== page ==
I wanted to rave about this book. I wanted it to be my "Must read book" of the year. These are "my" girls--I grew up in an almost identical midwest college town, in the same income bracket and graduated from high school one year before these girls. Like President Obama, we are "boomers" but only barely. In the end I was left thinking--this is nothing. My grandmother, who died at 94 and never owned a computer, could remember life with no telephone or car, kept up with her school mates till death. When she "retired" in her 70's and moved back to her hometown, she and "the girls" picked up where they'd left off. Only they hadn't left off. They used this antique form of communication--LETTERS. My grandmother's from Brazil in the late 40s often took months to arrive. Sometimes they did "round robin" letters. They sent snapshots of their children, then their grandchildren and great-grandchildren. Unlike the "S-sisters" of Ames the B-girls [as I'll call my Grandmother and her friends] were not all of the same socio-economic class and all did not necessarily live happily ever after. But, they stayed married, raised their kids on whatever their husband's gave them and smiled. They got thru "the change" without therapy or a book club. Some wrote their first ever checks and learned to manage a business on the death of the husband. All were resilient women--well "balanced" in today's view. Little did they know they were ahead of the curve in keeping and maintaining close female friendships after marriage.
The Girls From Ames, tries to sound scholarly--citing studys [many from Australia] to back up the often pretentious pontificating offered by the overly impressed author. It wasn't hard growing up middle class in the American midwest in the 60s and 70s. Our parents did not become hippies, few divorced and all survived double-digit mortgage rates, Watergate and the rest. It's not surprising then that Angela, Karen, and the rest of the Ames girls went on to have middle or upper-middle class marriages and the predictable escalation in life style that that inspires. All who chose to were able to stay at home and raise their kids. More interesting, by far, would be to look at the "other" Ames high girls--those who weren't in their orbit.
While I had moments of screaming "Oh barf!" it was at the author and his overly serious take on his subject. Really, detasseling corn, underage drinking and boys behaving badly are pretty normal. None of these girls went on to have an original thought--nor were they brought up to. They, for the most part, upper class housewives with enough time and money on their hands to travel to annual reunions, weddings, and funerals. That's about it. I could say more but that would spoil the "Very Special Moment" that are as predictable as the braces on their kids' teeth. Still, I'd give it 3 stars out of 5--I did finish it and did reflect on it positively on occasion. I just felt the author needed to get a life for himself.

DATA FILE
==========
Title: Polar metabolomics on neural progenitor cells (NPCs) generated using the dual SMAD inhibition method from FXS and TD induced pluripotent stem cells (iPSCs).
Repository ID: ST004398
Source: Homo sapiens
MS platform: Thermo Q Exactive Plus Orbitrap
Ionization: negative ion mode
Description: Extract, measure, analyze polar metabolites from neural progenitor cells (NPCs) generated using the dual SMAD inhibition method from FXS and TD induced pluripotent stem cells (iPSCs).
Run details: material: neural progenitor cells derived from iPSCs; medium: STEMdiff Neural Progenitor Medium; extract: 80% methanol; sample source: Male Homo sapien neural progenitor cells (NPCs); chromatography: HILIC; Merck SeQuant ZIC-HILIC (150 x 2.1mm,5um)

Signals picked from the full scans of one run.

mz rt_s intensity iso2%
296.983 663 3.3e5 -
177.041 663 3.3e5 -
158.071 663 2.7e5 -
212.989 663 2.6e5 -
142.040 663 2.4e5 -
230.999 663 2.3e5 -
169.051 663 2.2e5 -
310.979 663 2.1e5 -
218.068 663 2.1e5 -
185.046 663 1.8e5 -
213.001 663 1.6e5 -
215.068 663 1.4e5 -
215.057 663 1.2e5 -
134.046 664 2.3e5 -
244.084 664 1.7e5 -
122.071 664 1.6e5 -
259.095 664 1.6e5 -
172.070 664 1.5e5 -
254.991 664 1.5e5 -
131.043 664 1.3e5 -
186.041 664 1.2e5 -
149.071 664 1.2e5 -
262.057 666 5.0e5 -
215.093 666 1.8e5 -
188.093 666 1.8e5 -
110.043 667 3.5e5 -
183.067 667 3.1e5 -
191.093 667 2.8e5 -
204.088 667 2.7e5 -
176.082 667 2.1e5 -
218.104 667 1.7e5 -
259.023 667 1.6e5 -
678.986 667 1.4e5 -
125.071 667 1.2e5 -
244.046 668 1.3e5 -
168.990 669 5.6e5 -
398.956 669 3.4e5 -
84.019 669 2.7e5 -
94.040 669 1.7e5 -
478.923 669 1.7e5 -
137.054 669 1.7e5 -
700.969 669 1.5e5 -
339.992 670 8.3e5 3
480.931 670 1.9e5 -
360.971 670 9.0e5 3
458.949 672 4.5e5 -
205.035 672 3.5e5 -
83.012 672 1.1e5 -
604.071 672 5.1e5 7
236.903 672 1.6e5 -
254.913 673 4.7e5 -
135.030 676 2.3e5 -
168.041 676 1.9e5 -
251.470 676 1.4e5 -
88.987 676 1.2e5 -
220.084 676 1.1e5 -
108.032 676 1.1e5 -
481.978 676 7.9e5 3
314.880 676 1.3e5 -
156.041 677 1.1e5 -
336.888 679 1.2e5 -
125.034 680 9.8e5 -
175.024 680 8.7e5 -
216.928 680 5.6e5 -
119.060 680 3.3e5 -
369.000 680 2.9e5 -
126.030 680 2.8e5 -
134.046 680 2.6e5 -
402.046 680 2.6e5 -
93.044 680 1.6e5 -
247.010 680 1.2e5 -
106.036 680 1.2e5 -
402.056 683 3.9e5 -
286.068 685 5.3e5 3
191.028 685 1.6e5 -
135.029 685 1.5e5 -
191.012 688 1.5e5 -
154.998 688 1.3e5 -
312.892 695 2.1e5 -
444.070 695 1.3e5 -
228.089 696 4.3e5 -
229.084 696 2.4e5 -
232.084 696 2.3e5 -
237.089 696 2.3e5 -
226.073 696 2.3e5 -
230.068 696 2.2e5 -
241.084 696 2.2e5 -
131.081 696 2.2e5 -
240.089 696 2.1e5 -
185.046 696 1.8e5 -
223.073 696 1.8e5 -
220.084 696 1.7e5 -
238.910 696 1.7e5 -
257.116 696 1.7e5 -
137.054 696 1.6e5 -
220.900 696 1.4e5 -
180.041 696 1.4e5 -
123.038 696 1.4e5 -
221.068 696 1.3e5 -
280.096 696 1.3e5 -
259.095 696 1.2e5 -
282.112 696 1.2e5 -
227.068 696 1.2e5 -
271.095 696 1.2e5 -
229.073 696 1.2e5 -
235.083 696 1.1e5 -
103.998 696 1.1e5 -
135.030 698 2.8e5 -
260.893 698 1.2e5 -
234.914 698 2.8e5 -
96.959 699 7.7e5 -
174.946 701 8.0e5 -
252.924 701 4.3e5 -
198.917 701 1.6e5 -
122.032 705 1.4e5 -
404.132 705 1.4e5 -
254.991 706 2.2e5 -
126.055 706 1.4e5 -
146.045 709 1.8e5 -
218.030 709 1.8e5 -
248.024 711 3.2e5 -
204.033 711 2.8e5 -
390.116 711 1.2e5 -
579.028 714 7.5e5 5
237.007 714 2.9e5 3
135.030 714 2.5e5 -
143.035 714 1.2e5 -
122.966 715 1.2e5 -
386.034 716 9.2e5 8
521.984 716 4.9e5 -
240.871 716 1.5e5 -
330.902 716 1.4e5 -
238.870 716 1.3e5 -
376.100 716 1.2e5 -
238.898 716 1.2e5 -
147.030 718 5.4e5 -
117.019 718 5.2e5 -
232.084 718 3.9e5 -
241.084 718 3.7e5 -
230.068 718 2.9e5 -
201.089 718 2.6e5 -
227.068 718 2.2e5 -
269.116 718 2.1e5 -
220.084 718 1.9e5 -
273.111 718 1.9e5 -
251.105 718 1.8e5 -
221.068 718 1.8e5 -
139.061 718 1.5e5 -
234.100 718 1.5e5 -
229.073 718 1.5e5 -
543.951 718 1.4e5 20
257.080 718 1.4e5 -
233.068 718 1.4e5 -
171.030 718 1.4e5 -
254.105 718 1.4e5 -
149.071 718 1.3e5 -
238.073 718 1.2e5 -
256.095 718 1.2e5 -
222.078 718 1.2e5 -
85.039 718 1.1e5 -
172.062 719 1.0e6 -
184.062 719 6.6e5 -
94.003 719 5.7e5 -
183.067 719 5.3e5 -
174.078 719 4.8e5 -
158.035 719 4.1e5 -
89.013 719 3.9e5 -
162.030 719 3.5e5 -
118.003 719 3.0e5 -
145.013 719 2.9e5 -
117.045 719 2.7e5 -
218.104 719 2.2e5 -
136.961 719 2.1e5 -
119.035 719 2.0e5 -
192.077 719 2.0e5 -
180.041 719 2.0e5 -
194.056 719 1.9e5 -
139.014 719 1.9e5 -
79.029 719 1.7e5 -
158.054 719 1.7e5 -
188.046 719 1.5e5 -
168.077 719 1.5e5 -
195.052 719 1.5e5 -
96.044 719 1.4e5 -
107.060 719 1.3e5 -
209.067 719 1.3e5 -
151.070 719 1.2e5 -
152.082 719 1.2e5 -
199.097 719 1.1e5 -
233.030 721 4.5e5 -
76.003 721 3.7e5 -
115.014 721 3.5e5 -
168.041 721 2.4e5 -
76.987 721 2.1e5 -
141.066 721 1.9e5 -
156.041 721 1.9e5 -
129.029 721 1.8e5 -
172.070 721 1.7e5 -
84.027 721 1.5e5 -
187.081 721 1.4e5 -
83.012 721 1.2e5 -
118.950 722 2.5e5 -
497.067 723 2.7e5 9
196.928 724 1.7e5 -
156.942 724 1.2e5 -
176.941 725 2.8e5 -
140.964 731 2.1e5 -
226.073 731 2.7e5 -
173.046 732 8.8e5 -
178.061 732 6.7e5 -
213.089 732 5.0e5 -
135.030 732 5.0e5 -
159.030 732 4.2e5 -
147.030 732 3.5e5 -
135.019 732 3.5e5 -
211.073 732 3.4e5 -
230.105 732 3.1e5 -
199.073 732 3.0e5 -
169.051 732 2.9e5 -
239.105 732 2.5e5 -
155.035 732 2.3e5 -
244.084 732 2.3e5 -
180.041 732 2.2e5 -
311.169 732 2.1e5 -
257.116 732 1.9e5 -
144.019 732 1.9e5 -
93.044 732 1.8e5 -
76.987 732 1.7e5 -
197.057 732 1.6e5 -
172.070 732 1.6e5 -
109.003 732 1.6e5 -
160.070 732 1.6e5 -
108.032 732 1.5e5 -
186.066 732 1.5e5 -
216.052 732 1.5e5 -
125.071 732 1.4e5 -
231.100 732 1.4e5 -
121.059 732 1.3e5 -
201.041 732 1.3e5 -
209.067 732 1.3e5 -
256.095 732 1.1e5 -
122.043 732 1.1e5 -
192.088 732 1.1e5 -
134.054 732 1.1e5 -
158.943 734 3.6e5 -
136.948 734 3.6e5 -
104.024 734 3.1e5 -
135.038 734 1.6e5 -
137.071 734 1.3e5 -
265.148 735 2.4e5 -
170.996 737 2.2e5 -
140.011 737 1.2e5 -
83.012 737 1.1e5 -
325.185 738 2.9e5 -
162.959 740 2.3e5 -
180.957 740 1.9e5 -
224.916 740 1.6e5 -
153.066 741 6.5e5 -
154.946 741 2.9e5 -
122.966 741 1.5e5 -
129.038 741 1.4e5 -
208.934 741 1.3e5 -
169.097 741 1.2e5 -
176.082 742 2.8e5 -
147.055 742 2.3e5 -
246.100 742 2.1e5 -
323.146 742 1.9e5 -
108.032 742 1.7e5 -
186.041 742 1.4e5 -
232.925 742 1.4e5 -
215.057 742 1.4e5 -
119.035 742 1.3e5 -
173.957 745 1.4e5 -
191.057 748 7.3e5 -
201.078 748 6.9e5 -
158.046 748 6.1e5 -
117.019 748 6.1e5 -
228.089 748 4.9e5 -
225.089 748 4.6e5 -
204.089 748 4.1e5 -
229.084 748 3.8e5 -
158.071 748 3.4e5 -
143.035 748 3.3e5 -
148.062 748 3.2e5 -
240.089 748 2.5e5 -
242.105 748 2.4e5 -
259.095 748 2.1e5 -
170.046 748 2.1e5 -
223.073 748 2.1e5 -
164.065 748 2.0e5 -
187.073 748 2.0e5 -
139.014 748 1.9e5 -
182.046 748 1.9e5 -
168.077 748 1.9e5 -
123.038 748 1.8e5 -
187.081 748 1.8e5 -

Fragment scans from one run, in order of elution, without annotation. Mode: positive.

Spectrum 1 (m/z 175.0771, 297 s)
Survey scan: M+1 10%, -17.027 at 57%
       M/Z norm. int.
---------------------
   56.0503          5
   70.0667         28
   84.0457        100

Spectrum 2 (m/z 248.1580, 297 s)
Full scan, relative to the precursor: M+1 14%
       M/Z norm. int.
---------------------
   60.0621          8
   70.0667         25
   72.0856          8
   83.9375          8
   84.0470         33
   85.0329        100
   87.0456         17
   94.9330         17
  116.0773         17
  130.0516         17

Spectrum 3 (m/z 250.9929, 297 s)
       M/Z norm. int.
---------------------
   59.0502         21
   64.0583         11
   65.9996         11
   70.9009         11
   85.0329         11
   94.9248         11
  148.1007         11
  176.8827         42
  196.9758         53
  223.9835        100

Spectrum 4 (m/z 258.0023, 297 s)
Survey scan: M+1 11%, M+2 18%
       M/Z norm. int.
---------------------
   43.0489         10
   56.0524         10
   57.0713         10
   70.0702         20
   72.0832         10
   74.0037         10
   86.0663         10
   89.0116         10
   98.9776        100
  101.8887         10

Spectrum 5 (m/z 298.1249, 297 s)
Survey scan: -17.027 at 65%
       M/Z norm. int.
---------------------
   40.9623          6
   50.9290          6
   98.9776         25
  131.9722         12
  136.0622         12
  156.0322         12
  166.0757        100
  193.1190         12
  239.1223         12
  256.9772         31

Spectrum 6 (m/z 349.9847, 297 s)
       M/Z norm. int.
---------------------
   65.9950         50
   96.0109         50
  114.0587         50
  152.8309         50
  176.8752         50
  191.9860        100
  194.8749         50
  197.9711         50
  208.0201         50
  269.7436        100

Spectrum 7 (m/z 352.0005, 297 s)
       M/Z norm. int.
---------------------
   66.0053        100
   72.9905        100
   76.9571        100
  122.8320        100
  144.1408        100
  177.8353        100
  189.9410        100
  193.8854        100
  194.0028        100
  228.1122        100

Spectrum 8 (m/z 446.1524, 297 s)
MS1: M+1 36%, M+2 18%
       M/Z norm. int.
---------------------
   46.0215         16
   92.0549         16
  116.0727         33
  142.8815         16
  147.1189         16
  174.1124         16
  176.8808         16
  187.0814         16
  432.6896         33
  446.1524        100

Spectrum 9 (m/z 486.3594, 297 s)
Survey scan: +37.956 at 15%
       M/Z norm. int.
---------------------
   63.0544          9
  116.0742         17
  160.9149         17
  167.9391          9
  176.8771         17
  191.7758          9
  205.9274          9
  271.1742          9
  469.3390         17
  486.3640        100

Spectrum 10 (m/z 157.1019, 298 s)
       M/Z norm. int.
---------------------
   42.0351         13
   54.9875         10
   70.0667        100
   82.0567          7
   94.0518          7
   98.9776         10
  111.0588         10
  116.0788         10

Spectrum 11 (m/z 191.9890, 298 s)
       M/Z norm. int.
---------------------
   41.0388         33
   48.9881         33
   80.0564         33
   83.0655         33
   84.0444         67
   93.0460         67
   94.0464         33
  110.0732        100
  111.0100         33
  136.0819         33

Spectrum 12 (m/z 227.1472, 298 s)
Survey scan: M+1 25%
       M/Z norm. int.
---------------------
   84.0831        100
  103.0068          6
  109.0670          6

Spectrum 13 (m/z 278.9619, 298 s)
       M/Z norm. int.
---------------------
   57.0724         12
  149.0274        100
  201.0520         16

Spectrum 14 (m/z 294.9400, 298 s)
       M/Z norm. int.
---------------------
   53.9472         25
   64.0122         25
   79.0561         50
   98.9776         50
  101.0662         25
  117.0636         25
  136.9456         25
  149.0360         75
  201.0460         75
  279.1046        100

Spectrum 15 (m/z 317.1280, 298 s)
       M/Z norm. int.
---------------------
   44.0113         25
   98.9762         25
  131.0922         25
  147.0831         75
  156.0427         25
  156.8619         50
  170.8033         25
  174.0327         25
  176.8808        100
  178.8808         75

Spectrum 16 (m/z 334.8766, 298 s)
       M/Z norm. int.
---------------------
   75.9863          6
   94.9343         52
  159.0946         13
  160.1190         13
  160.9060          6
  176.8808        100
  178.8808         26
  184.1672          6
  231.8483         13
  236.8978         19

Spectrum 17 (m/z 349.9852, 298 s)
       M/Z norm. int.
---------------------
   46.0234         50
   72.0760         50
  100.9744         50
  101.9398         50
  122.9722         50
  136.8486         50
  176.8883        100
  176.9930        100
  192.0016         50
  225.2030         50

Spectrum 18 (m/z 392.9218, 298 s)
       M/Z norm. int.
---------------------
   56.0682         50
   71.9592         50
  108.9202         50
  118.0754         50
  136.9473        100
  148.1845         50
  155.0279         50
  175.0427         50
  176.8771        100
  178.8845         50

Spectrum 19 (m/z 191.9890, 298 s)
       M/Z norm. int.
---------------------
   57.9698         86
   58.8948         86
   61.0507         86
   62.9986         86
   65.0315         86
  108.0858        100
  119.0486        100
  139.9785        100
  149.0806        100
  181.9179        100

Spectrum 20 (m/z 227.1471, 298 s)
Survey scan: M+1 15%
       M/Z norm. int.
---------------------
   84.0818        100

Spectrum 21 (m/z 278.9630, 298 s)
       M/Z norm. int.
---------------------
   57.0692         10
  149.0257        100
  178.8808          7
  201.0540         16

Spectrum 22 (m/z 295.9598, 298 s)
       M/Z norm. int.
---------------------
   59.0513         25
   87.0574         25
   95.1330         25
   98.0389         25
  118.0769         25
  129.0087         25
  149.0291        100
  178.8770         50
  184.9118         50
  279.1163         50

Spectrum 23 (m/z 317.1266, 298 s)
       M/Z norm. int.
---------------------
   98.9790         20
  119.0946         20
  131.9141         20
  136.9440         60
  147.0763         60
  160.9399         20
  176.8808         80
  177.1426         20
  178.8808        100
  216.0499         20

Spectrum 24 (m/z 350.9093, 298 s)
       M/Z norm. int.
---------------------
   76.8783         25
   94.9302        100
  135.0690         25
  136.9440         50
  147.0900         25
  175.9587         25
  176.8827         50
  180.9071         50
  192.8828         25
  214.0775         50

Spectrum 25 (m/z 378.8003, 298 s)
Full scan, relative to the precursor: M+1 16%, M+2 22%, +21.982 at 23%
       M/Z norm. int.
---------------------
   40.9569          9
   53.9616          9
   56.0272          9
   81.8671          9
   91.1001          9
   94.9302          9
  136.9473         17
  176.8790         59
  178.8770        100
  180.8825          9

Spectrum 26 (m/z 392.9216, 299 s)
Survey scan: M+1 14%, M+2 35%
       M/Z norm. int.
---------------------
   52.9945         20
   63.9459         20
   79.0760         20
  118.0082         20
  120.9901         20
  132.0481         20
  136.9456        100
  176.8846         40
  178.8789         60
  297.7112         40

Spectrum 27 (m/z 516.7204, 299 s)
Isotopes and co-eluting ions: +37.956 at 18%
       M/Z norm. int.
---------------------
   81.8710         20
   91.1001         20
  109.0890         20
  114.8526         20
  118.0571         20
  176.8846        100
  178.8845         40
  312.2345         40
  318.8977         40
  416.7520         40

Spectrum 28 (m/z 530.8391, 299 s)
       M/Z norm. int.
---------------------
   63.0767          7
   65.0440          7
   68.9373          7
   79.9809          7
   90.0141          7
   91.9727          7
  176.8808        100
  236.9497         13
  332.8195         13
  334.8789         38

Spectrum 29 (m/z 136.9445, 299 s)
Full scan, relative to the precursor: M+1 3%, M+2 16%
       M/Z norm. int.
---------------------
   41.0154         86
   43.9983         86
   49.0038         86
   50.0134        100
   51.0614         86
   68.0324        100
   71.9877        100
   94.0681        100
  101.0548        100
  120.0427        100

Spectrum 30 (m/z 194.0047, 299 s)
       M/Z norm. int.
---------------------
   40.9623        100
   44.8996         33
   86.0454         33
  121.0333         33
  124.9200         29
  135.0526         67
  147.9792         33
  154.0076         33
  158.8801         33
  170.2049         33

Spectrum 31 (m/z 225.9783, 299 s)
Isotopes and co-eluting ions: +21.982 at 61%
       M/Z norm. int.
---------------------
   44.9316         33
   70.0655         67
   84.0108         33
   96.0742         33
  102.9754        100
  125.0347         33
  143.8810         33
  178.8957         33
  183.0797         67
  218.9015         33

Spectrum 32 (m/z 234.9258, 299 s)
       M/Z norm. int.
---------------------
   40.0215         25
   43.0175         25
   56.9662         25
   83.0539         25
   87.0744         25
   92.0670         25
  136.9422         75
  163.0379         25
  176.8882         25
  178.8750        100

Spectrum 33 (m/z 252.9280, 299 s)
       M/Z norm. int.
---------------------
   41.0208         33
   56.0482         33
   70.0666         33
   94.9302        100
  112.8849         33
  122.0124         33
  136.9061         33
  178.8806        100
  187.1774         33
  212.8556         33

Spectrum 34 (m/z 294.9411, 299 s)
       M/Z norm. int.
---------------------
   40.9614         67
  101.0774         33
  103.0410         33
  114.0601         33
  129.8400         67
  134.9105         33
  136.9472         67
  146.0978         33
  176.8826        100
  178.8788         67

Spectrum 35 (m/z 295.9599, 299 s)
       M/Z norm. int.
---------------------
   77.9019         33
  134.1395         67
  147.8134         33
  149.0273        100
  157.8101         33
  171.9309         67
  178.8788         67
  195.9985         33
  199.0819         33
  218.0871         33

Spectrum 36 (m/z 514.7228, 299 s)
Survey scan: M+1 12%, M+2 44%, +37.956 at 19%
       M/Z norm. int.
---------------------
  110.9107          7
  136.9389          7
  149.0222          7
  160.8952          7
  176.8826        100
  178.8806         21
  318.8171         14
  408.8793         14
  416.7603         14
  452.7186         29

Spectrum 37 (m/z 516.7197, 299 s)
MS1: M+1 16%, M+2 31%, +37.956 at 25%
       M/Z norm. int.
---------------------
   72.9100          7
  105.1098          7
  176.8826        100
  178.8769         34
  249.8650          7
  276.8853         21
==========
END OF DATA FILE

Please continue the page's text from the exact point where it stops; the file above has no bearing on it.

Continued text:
"Debo," Duchess of Devonshire is the youngest of the famed Mitford sisters. One of the most famous alum of Charlotte Mason's PNEU Schools, Debo had a sister who stalked Hitler, another who married Britian's leading facist, another sister who was a communist and wrote a shocking expose on the death industry in the US. And that was only her birth family! She married Andrew Cavendish during World War II and, by marriage, had Kathleen "Kick" Kennedy [sister of JFK] for her sister-in-law. Debo is fabulously literate and writes a very readable account of her life [OK--honesty time--you can skip the Irish chapter]. Her life was way less predictable and far more interesting than that of the Ames girls. Not only because Chatsworth is one of the great houses of the world or that the glamorous JFK [whom she first thought a little "dull"] was in and out of her life, not only because the Queen, Prince Phillip and the kids visited or that Prince Charles is a devoted friend of hers. She, like the rest of her family, is simply INTERESTING in all that she does. Wait for Me, by the Duchess of Devonshire.